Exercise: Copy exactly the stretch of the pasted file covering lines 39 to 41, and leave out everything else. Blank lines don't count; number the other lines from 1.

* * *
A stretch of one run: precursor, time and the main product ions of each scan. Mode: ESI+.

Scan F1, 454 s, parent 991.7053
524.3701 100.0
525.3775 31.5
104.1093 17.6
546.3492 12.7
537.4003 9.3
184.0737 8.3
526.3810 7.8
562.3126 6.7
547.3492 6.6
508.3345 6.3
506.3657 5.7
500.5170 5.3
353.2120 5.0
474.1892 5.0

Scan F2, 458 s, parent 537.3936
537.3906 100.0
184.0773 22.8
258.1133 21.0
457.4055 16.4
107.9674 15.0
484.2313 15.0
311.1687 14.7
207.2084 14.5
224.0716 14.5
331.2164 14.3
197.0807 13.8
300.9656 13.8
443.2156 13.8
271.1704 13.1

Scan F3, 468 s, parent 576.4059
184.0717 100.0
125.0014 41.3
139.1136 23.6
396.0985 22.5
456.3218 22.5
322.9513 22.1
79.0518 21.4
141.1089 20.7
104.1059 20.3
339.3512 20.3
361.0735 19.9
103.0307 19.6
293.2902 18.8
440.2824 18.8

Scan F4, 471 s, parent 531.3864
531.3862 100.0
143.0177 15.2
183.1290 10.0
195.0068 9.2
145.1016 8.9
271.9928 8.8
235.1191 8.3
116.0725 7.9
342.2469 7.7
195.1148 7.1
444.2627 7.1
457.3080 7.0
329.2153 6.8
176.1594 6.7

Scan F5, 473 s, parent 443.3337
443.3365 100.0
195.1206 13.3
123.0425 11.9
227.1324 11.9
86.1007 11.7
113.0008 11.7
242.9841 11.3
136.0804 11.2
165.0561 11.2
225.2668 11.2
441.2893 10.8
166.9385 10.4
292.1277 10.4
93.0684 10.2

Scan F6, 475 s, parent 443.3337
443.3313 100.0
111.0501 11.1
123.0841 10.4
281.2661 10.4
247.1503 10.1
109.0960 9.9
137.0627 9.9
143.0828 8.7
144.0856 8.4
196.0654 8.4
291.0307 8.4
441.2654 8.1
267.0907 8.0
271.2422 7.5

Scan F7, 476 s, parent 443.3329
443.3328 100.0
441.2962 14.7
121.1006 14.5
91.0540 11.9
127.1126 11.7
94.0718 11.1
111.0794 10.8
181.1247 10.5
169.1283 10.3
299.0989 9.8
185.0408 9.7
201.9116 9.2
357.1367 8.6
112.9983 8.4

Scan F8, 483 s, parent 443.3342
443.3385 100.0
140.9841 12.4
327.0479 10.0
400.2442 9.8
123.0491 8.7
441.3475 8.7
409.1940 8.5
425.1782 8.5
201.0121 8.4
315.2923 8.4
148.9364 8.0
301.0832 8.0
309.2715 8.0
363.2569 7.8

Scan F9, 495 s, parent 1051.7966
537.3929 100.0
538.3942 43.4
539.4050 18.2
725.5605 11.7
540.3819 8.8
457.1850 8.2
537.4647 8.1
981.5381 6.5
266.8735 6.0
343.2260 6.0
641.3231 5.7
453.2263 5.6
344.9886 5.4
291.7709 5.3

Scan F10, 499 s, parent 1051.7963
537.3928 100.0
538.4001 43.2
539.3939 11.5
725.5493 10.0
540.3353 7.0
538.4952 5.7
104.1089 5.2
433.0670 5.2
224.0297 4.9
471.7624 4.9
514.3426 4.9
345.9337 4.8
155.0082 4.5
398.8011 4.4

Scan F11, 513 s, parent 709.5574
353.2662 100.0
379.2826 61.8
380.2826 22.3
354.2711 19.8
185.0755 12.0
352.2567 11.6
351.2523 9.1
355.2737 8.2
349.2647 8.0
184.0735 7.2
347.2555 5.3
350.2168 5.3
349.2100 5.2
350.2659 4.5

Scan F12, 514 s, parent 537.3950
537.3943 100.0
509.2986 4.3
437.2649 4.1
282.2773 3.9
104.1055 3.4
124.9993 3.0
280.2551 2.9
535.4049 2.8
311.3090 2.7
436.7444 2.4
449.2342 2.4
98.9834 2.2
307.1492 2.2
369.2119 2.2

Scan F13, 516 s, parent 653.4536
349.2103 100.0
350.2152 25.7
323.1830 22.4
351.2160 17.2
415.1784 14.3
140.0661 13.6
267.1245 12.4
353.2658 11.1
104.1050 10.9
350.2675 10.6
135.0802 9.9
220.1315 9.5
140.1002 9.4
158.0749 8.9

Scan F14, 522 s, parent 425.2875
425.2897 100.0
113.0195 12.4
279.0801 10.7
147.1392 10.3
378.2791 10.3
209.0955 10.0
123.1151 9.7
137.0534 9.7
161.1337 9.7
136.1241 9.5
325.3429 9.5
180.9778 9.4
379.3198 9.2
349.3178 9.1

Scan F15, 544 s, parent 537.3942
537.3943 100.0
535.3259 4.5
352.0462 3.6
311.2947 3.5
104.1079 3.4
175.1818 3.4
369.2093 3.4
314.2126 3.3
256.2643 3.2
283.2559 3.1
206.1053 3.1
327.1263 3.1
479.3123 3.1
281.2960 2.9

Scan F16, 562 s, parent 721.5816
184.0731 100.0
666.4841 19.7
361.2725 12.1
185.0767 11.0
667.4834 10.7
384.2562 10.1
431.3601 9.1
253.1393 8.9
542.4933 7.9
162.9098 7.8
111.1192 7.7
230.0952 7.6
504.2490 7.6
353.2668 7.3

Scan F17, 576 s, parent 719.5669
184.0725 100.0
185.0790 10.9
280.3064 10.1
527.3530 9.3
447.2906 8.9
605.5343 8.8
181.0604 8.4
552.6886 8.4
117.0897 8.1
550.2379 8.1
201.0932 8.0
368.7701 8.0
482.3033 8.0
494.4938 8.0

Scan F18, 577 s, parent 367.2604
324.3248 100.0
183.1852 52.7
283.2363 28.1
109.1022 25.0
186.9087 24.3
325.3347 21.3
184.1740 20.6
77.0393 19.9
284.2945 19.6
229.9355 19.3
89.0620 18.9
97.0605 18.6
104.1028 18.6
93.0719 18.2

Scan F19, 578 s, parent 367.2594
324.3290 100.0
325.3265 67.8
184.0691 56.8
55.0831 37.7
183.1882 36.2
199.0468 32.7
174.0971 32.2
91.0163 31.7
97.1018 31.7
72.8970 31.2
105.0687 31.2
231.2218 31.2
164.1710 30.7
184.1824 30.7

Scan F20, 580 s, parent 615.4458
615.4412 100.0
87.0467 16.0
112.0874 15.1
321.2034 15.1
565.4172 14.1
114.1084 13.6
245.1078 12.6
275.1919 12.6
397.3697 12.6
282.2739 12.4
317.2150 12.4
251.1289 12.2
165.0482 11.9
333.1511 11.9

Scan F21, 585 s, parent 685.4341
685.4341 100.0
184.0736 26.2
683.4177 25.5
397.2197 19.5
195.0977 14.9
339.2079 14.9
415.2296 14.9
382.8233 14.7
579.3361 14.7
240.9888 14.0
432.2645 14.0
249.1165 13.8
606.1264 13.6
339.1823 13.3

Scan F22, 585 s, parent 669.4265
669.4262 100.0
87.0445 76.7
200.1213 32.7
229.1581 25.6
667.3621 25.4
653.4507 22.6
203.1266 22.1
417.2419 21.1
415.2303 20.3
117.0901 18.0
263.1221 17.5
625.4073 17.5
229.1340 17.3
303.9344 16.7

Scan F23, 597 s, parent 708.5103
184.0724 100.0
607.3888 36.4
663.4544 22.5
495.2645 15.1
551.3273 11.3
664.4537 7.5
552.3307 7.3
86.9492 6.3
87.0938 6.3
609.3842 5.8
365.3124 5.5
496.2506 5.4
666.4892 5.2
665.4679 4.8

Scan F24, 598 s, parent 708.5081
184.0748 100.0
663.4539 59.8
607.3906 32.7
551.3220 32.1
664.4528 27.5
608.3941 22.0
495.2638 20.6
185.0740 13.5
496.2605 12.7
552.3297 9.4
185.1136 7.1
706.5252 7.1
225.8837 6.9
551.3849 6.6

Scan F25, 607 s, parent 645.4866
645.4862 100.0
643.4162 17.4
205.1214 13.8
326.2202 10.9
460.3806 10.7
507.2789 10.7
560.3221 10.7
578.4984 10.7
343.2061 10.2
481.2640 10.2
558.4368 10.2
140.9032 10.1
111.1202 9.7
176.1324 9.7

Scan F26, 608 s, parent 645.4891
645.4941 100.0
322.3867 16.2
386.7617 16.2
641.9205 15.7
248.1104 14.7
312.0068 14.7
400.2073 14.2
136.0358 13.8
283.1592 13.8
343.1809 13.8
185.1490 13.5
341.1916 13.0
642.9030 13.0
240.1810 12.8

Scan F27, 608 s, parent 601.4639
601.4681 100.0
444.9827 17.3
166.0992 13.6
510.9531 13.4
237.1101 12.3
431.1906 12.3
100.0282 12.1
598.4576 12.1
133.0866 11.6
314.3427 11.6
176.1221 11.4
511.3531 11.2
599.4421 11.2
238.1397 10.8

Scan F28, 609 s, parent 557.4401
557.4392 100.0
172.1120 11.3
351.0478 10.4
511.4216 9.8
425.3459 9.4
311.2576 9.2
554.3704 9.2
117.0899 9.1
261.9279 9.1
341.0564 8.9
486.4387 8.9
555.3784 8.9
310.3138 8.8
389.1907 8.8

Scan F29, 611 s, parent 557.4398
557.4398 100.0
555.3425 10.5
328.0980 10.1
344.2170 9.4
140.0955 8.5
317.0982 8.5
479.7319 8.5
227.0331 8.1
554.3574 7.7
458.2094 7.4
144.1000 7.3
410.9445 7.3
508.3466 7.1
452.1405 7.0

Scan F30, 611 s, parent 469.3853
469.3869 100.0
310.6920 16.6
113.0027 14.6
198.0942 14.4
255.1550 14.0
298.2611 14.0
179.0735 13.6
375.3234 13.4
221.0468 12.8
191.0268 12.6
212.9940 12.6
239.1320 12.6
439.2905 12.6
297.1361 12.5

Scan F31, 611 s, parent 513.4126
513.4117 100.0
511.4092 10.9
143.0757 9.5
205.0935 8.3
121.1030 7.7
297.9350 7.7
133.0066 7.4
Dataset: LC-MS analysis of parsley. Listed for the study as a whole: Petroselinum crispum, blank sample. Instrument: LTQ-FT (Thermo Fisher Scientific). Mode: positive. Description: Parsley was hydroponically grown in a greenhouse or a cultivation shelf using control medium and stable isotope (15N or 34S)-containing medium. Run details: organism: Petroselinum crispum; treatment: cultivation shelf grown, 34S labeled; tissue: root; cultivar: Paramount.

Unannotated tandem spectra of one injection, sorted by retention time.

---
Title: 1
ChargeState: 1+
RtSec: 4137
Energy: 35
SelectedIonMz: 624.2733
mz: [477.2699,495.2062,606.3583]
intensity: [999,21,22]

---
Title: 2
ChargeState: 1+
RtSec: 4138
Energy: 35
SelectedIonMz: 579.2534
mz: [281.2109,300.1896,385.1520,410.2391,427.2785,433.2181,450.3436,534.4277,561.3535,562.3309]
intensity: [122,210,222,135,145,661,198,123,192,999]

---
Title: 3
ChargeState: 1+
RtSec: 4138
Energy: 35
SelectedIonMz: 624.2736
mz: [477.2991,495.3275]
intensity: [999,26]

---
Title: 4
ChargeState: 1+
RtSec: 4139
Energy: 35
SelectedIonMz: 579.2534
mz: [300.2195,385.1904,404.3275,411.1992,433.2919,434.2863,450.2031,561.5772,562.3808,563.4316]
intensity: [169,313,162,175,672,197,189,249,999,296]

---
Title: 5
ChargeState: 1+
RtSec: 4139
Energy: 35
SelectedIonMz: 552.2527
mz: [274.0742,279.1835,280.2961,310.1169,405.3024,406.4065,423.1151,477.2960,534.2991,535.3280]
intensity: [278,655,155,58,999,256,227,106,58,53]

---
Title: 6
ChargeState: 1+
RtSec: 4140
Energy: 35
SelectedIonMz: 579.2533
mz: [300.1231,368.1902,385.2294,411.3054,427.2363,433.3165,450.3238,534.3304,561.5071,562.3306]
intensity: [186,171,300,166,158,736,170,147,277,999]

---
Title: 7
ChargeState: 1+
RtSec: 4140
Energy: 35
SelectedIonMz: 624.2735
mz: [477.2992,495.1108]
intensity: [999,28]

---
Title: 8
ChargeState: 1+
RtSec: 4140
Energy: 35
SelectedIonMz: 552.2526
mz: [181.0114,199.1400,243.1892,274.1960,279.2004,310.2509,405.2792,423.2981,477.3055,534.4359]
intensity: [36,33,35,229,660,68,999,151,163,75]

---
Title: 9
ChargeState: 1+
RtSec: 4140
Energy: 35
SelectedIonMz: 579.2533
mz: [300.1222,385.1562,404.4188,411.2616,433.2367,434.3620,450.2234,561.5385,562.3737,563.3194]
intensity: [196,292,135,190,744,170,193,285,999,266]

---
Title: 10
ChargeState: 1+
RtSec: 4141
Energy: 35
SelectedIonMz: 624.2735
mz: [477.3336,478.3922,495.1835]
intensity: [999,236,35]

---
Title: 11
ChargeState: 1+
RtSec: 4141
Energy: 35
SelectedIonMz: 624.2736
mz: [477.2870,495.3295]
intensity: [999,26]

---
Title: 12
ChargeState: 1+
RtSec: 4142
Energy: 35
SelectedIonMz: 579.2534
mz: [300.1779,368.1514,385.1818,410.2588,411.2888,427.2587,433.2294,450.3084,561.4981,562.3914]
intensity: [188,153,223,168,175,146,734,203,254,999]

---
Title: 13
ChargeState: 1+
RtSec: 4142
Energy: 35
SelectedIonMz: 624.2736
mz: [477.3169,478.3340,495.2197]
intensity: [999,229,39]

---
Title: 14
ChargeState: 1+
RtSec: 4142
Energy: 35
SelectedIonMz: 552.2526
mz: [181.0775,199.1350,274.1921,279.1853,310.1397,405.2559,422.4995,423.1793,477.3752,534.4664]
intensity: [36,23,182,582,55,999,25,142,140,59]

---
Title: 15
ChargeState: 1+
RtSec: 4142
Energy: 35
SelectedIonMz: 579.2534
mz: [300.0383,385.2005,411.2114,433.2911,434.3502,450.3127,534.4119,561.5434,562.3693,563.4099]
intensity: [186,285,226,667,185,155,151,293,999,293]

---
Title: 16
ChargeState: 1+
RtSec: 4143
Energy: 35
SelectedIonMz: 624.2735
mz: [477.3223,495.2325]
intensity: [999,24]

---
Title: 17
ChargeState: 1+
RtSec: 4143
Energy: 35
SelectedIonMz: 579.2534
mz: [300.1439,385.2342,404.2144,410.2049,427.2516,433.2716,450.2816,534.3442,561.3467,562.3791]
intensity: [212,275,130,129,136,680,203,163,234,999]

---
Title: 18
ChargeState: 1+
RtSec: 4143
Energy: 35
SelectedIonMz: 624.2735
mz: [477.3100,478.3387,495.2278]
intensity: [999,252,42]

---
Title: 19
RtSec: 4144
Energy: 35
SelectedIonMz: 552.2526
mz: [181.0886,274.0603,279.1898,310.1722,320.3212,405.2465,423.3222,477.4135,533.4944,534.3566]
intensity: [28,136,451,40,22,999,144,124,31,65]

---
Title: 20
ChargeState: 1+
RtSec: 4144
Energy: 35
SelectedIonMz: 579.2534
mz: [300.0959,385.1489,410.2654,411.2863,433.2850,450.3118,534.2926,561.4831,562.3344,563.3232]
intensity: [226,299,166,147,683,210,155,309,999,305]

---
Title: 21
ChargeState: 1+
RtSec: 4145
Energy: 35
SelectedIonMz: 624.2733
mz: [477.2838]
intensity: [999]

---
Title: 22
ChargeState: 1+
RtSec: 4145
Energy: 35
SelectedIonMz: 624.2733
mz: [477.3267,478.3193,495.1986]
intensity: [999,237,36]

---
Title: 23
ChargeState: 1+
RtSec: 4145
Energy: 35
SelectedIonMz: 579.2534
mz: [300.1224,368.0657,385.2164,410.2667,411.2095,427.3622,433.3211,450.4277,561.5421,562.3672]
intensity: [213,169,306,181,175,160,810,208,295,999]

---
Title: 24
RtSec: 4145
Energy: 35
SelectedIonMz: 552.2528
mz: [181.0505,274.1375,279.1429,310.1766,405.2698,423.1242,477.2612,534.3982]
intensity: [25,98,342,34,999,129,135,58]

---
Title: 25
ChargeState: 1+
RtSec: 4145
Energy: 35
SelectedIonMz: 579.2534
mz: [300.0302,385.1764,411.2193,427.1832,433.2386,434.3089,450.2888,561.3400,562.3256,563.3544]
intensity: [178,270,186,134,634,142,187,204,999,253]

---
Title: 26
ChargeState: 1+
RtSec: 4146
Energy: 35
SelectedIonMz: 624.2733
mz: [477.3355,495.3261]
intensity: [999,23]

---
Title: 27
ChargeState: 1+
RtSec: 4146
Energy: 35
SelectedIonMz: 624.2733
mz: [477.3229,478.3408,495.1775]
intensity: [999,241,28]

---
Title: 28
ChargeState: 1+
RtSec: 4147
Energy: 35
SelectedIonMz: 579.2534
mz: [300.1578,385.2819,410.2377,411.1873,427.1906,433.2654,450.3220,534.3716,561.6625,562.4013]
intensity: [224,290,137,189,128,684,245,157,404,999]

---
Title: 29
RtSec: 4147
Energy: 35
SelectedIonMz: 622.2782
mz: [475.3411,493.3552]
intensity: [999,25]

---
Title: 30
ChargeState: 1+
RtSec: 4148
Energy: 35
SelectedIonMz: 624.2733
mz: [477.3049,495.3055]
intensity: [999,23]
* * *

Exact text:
79.0518 21.4
141.1089 20.7
104.1059 20.3